Alcohol and Nutrition: Do the Benefits Outweigh the Risks?
$19.95 Buy and instantly download this paper now
The paper looks at how alcohol is made and discusses the impact of the consumption of alcohol on the body. The paper shows how alcohol provides benefits when taken in moderation but it is highly dangerous when abused. The paper describes the serious health complications arising from alcoholism and identifies several myths and misconceptions regarding alcohol intake. The paper concludes that no matter what the consensus is on the merits or flaws of alcohol intake, alcohol is still a toxic substance and logic dictates people should stay away from such a substance.
From the Paper:"Alcohol and nutrition are closely linked. Over consumption of alcohol can lead to nutrient deficiencies, weight gain, and chronic diseases such as liver disease, high blood pressure, stroke, and coronary heart disease. (McKinley Health Center 2009) Despite the harmful effects of alcohol when not taken in moderation, the consumption of alcohol has been part of the diet and nutrition regimen of some people and societies. Of course, there are always two sides to the argument when it comes to alcoholic beverage intake because "some people feel that alcohol is another necessity in their diet, while others feel that any amount is toxic and needs to be avoided nightcaps (Kovacs 2010). But looking first at the side of the "alcohol as a dietary measure" it is first important to determine how alcohol is made and what generally comprises the substance. Alcohol, also known as ethanol, is made through a process called fermentation. During fermentation, yeast breaks sugar down into ethanol and carbon dioxide. (Kovacs 2010) Alcohol is comprised of carbohydrates, protein and fat, and "has about 7 calories per gram. These are considered 'empty' calories because alcohol contains no beneficial nutrients, such as vitamins and minerals. (A.D.A.M., Inc. 2007)" Some distillers add various ingredients such as fruit extract and other additives to add flavor or provide differences in alcoholic beverages. Others do so in order for them to advertise that their alcoholic beverage contains nutritional ingredients."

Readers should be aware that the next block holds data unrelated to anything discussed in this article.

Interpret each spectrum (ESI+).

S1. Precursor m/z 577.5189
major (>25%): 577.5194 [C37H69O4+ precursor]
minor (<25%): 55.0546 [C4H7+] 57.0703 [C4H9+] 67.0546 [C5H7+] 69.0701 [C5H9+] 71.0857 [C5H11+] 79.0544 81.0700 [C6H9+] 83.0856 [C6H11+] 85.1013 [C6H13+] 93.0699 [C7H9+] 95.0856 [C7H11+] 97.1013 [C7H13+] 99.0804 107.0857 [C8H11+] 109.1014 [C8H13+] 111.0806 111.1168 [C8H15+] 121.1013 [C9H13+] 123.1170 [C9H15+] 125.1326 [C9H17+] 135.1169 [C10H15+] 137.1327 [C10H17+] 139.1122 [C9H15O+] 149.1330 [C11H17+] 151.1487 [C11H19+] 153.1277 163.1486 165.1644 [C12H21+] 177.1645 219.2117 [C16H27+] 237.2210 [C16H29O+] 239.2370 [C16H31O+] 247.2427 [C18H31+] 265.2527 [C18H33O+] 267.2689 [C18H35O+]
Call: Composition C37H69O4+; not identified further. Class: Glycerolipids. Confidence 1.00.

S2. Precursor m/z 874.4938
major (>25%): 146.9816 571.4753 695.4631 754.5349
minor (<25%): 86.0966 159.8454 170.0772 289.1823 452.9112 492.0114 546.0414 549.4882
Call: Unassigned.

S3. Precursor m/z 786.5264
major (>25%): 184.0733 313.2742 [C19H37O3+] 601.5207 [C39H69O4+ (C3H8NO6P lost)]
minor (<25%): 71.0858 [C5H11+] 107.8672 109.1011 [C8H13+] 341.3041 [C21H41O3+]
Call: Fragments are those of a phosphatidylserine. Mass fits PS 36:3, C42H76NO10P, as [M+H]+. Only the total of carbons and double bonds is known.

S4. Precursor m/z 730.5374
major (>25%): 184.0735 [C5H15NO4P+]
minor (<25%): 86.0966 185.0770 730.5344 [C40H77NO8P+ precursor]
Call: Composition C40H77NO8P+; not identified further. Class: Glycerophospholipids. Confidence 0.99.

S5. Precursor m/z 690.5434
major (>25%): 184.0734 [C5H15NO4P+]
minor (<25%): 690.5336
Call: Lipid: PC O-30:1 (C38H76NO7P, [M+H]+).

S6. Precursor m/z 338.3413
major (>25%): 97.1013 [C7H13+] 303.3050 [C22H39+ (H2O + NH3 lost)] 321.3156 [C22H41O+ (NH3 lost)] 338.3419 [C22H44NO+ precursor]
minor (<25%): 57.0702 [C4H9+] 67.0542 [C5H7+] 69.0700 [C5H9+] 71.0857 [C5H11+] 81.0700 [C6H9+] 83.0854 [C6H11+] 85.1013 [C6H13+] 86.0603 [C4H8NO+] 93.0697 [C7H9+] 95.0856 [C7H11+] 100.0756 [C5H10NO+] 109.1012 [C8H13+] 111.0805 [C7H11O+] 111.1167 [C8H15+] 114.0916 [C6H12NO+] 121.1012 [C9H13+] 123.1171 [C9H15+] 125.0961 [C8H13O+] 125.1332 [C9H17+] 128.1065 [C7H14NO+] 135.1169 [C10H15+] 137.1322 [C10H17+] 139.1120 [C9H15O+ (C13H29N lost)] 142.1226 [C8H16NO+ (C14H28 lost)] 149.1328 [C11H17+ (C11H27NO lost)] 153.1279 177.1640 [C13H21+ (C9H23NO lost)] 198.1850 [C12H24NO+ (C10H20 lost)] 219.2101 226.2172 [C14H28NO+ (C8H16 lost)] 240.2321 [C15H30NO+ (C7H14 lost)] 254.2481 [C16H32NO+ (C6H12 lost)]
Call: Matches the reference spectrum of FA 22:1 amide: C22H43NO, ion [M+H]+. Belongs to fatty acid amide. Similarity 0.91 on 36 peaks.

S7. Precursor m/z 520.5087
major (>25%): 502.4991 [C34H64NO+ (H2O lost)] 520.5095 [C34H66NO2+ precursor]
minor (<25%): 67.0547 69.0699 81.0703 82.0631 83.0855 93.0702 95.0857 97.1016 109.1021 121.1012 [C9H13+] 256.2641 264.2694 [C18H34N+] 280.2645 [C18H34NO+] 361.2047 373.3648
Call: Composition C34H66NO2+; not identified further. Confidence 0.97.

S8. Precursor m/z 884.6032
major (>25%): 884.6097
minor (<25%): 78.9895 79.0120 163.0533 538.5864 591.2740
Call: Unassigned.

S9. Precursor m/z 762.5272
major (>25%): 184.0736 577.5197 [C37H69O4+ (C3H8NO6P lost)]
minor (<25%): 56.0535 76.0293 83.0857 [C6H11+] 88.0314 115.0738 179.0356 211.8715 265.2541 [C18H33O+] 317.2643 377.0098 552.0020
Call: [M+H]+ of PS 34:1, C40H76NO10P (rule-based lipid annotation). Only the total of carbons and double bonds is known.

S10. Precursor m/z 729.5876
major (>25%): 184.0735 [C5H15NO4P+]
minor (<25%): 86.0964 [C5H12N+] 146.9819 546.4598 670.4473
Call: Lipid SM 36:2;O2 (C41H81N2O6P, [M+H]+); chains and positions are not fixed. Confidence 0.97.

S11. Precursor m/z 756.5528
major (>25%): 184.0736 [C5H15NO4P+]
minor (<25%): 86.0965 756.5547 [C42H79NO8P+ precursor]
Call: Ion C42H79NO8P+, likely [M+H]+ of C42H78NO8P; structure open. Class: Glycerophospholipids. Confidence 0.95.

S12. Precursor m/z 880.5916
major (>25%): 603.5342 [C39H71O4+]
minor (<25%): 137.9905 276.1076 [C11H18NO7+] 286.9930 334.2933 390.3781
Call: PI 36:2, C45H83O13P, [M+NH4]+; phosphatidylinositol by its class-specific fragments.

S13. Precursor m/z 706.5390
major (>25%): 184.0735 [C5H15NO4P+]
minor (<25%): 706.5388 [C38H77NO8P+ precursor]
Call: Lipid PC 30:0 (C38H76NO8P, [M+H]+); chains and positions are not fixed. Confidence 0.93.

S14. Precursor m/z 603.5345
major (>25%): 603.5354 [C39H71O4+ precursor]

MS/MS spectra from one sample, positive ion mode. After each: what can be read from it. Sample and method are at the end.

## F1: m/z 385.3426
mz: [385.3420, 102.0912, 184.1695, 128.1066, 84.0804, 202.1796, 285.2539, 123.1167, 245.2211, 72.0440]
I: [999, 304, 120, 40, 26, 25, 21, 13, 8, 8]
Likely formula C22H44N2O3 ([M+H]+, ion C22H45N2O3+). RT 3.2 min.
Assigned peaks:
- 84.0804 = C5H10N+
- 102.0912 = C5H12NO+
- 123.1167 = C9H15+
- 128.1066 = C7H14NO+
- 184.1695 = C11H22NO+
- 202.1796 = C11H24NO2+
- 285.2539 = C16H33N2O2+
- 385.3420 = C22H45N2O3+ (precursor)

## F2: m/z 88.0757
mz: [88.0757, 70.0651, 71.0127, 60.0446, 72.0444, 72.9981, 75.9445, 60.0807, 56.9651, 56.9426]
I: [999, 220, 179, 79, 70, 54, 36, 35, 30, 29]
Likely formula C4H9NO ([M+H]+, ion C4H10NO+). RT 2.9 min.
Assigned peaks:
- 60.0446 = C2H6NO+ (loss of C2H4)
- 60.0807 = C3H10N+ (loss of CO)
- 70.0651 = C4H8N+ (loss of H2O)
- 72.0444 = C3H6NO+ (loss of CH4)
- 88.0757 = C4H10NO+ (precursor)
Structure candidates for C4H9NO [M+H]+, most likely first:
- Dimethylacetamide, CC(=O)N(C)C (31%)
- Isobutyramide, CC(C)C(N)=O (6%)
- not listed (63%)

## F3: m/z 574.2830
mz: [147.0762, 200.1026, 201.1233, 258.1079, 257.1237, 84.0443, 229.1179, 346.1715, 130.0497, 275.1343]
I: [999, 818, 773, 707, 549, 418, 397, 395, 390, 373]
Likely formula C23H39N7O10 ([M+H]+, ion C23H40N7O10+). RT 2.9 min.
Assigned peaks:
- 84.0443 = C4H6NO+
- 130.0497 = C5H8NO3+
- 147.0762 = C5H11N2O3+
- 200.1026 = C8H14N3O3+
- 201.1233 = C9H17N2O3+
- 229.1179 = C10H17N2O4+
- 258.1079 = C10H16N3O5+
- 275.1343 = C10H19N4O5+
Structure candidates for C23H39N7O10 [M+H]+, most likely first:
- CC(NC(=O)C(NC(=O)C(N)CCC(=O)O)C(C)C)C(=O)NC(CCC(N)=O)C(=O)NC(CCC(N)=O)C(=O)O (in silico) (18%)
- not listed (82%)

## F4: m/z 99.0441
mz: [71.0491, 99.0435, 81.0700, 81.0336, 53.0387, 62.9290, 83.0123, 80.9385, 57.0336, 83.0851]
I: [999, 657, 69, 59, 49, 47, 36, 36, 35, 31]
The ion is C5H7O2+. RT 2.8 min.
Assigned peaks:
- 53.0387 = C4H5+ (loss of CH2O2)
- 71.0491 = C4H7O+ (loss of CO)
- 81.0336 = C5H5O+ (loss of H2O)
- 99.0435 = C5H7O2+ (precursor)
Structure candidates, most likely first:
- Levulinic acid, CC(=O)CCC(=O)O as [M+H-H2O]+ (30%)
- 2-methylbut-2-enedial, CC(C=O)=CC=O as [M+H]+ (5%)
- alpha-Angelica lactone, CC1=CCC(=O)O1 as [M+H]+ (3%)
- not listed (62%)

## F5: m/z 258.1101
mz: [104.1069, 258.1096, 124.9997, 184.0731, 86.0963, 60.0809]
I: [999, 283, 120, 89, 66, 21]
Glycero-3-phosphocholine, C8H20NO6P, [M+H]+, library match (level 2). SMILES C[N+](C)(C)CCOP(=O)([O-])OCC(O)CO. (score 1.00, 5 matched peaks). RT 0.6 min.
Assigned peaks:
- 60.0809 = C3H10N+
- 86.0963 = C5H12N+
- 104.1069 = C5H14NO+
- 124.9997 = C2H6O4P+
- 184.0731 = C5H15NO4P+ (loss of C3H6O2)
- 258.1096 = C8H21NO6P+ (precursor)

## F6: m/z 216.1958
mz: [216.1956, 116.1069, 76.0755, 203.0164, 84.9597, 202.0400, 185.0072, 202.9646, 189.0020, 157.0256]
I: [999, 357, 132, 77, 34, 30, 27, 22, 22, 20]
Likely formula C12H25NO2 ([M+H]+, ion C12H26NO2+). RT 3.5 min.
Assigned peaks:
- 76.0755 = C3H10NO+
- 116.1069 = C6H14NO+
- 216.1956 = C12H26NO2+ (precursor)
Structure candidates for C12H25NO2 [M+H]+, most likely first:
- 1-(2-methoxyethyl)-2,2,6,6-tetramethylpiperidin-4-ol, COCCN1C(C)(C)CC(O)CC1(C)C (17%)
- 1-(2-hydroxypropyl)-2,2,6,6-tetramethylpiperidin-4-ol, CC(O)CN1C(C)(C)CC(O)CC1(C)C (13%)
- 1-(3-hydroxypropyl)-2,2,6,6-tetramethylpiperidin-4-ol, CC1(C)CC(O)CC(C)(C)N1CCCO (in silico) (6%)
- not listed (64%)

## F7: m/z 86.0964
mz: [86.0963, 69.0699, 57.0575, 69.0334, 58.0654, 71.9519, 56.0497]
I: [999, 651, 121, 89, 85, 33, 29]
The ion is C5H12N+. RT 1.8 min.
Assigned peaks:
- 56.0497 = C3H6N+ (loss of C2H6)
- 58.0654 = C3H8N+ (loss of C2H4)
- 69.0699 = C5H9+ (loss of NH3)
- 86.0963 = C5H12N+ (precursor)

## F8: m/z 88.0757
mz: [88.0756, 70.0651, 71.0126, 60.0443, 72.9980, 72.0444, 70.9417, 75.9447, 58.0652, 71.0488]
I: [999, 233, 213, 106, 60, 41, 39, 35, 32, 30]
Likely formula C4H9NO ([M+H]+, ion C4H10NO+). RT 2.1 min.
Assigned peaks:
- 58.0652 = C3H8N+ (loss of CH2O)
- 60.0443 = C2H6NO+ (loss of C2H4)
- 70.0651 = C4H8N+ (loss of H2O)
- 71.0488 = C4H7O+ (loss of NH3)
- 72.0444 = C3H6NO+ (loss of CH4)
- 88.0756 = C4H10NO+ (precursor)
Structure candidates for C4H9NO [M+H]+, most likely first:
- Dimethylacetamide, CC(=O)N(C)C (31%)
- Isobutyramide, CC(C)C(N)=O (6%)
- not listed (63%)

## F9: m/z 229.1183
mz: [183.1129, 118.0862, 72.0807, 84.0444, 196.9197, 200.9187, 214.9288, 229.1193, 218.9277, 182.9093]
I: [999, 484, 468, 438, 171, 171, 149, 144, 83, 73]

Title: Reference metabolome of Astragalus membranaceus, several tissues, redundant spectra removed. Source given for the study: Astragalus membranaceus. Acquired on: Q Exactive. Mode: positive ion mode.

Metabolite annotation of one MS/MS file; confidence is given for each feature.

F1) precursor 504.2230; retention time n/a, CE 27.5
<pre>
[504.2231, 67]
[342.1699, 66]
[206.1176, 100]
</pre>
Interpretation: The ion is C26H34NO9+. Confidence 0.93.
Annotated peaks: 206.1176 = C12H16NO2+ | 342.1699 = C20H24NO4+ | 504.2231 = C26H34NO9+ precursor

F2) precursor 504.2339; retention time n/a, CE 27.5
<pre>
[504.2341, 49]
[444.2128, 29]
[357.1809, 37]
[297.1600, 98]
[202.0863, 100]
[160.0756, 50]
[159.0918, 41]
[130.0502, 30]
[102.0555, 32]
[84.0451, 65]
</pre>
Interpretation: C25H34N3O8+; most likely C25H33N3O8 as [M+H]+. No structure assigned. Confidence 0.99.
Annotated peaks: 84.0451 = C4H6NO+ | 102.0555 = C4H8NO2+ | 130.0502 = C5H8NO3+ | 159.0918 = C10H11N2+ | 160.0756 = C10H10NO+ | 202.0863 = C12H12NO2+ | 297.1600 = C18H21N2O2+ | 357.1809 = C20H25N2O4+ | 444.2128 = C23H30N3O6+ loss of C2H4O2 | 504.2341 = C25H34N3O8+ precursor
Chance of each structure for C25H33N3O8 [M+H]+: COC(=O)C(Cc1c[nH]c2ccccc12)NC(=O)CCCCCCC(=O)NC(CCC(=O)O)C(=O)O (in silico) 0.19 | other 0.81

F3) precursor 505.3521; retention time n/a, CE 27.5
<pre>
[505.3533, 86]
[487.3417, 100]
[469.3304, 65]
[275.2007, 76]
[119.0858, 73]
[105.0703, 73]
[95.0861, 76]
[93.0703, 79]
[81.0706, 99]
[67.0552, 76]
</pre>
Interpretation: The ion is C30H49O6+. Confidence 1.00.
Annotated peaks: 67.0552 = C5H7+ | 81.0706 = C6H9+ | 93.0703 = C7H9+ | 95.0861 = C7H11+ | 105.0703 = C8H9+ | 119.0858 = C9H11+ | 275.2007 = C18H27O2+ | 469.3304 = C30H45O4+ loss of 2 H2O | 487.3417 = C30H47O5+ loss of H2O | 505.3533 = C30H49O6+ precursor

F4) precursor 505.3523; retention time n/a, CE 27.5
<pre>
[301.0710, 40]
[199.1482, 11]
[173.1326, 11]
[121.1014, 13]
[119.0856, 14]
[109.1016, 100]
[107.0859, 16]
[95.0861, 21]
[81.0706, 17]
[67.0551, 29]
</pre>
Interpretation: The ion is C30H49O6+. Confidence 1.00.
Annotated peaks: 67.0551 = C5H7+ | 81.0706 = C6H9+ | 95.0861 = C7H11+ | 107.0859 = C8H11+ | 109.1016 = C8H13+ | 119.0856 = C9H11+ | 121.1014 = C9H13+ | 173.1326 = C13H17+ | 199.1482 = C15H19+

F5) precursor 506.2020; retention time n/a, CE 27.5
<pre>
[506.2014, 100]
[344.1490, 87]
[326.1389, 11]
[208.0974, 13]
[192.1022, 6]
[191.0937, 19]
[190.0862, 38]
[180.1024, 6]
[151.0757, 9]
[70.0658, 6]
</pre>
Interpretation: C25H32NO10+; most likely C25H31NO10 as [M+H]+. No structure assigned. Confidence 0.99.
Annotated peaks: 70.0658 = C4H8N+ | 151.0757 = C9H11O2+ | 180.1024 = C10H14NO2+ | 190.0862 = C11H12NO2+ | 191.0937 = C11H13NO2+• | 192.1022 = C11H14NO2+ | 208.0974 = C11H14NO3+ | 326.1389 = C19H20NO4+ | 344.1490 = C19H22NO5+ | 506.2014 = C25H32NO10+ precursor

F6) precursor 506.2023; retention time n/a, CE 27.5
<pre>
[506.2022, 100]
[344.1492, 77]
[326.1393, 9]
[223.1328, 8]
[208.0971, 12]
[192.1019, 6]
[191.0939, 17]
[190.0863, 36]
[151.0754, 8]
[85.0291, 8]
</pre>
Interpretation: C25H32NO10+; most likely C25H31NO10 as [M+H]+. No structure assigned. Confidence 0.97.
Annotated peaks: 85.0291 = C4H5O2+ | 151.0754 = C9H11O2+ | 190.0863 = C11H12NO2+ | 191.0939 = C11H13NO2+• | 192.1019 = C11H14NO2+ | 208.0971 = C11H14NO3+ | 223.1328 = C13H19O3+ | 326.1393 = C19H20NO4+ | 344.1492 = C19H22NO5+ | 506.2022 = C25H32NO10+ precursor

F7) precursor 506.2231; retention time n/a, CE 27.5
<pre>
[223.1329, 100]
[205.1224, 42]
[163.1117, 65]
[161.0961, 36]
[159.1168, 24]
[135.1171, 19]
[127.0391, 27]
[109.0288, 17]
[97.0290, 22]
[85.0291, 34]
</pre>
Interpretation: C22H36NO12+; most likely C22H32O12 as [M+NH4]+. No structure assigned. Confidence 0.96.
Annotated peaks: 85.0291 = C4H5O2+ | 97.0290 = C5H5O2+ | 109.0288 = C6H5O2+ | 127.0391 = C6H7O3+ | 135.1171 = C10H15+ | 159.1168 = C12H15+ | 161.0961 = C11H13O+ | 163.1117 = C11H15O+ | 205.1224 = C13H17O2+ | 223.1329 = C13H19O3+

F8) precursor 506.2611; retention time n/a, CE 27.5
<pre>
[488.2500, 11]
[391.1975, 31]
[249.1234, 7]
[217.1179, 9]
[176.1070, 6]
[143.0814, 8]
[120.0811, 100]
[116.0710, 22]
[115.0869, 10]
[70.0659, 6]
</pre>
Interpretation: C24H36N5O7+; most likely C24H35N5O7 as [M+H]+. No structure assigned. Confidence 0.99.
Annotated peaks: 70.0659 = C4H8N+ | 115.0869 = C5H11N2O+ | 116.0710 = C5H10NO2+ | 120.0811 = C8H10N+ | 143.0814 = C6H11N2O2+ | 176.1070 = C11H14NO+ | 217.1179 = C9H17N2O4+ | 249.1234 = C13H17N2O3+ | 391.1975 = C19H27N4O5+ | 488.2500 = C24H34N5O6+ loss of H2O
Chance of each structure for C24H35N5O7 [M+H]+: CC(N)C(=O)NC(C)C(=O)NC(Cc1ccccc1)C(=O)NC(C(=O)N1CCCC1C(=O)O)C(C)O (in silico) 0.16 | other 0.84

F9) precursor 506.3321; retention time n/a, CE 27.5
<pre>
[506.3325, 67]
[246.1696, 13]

Sample of Sources Used:
- A.D.A.M., Inc. Alcohol and Diet. The New York Times. 17 Oct. 2007. Web. 04 Oct. 2010. <http://health.nytimes.com/health/guides/nutrition/alcohol-and-diet/overview.html>.
- Blood Alcohol Info. Myths and Facts about Alcohol. 2010. Web. 04 Oct. 2010. <http://www.bloodalcohol.info/myths-and-facts-about-alcohol.php>.
- Haas, Elson M. Nutritional Program for Alcohol Detoxification. Healthy.Net. 2009. Web. 04 Oct. 2010. <http://www.healthy.net/scr/article.aspx?Id=1851>.
- Harvard School of Public Health. Alcohol: Balancing Risks and Benefits. The Nutrition Source. 2010. Web. 04 Oct. 2010. <http://www.hsph.harvard.edu/nutritionsource/what-should-you-eat/alcohol-full-story/index.html>.
- Kovacs, Betty. Alcohol and Nutrition. MedicineNet.com. 2010. Web. 04 Oct. 2010. <http://www.medicinenet.com/alcohol_and_nutrition/article.htm>.
Cite this Term Paper:
Alcohol and Nutrition: Do the Benefits Outweigh the Risks? (2013, April 30) Retrieved February 17, 2020, from https://www.academon.com/term-paper/alcohol-and-nutrition-do-the-benefits-outweigh-the-risks-152824/
"Alcohol and Nutrition: Do the Benefits Outweigh the Risks?" 30 April 2013. Web. 17 February. 2020. <https://www.academon.com/term-paper/alcohol-and-nutrition-do-the-benefits-outweigh-the-risks-152824/>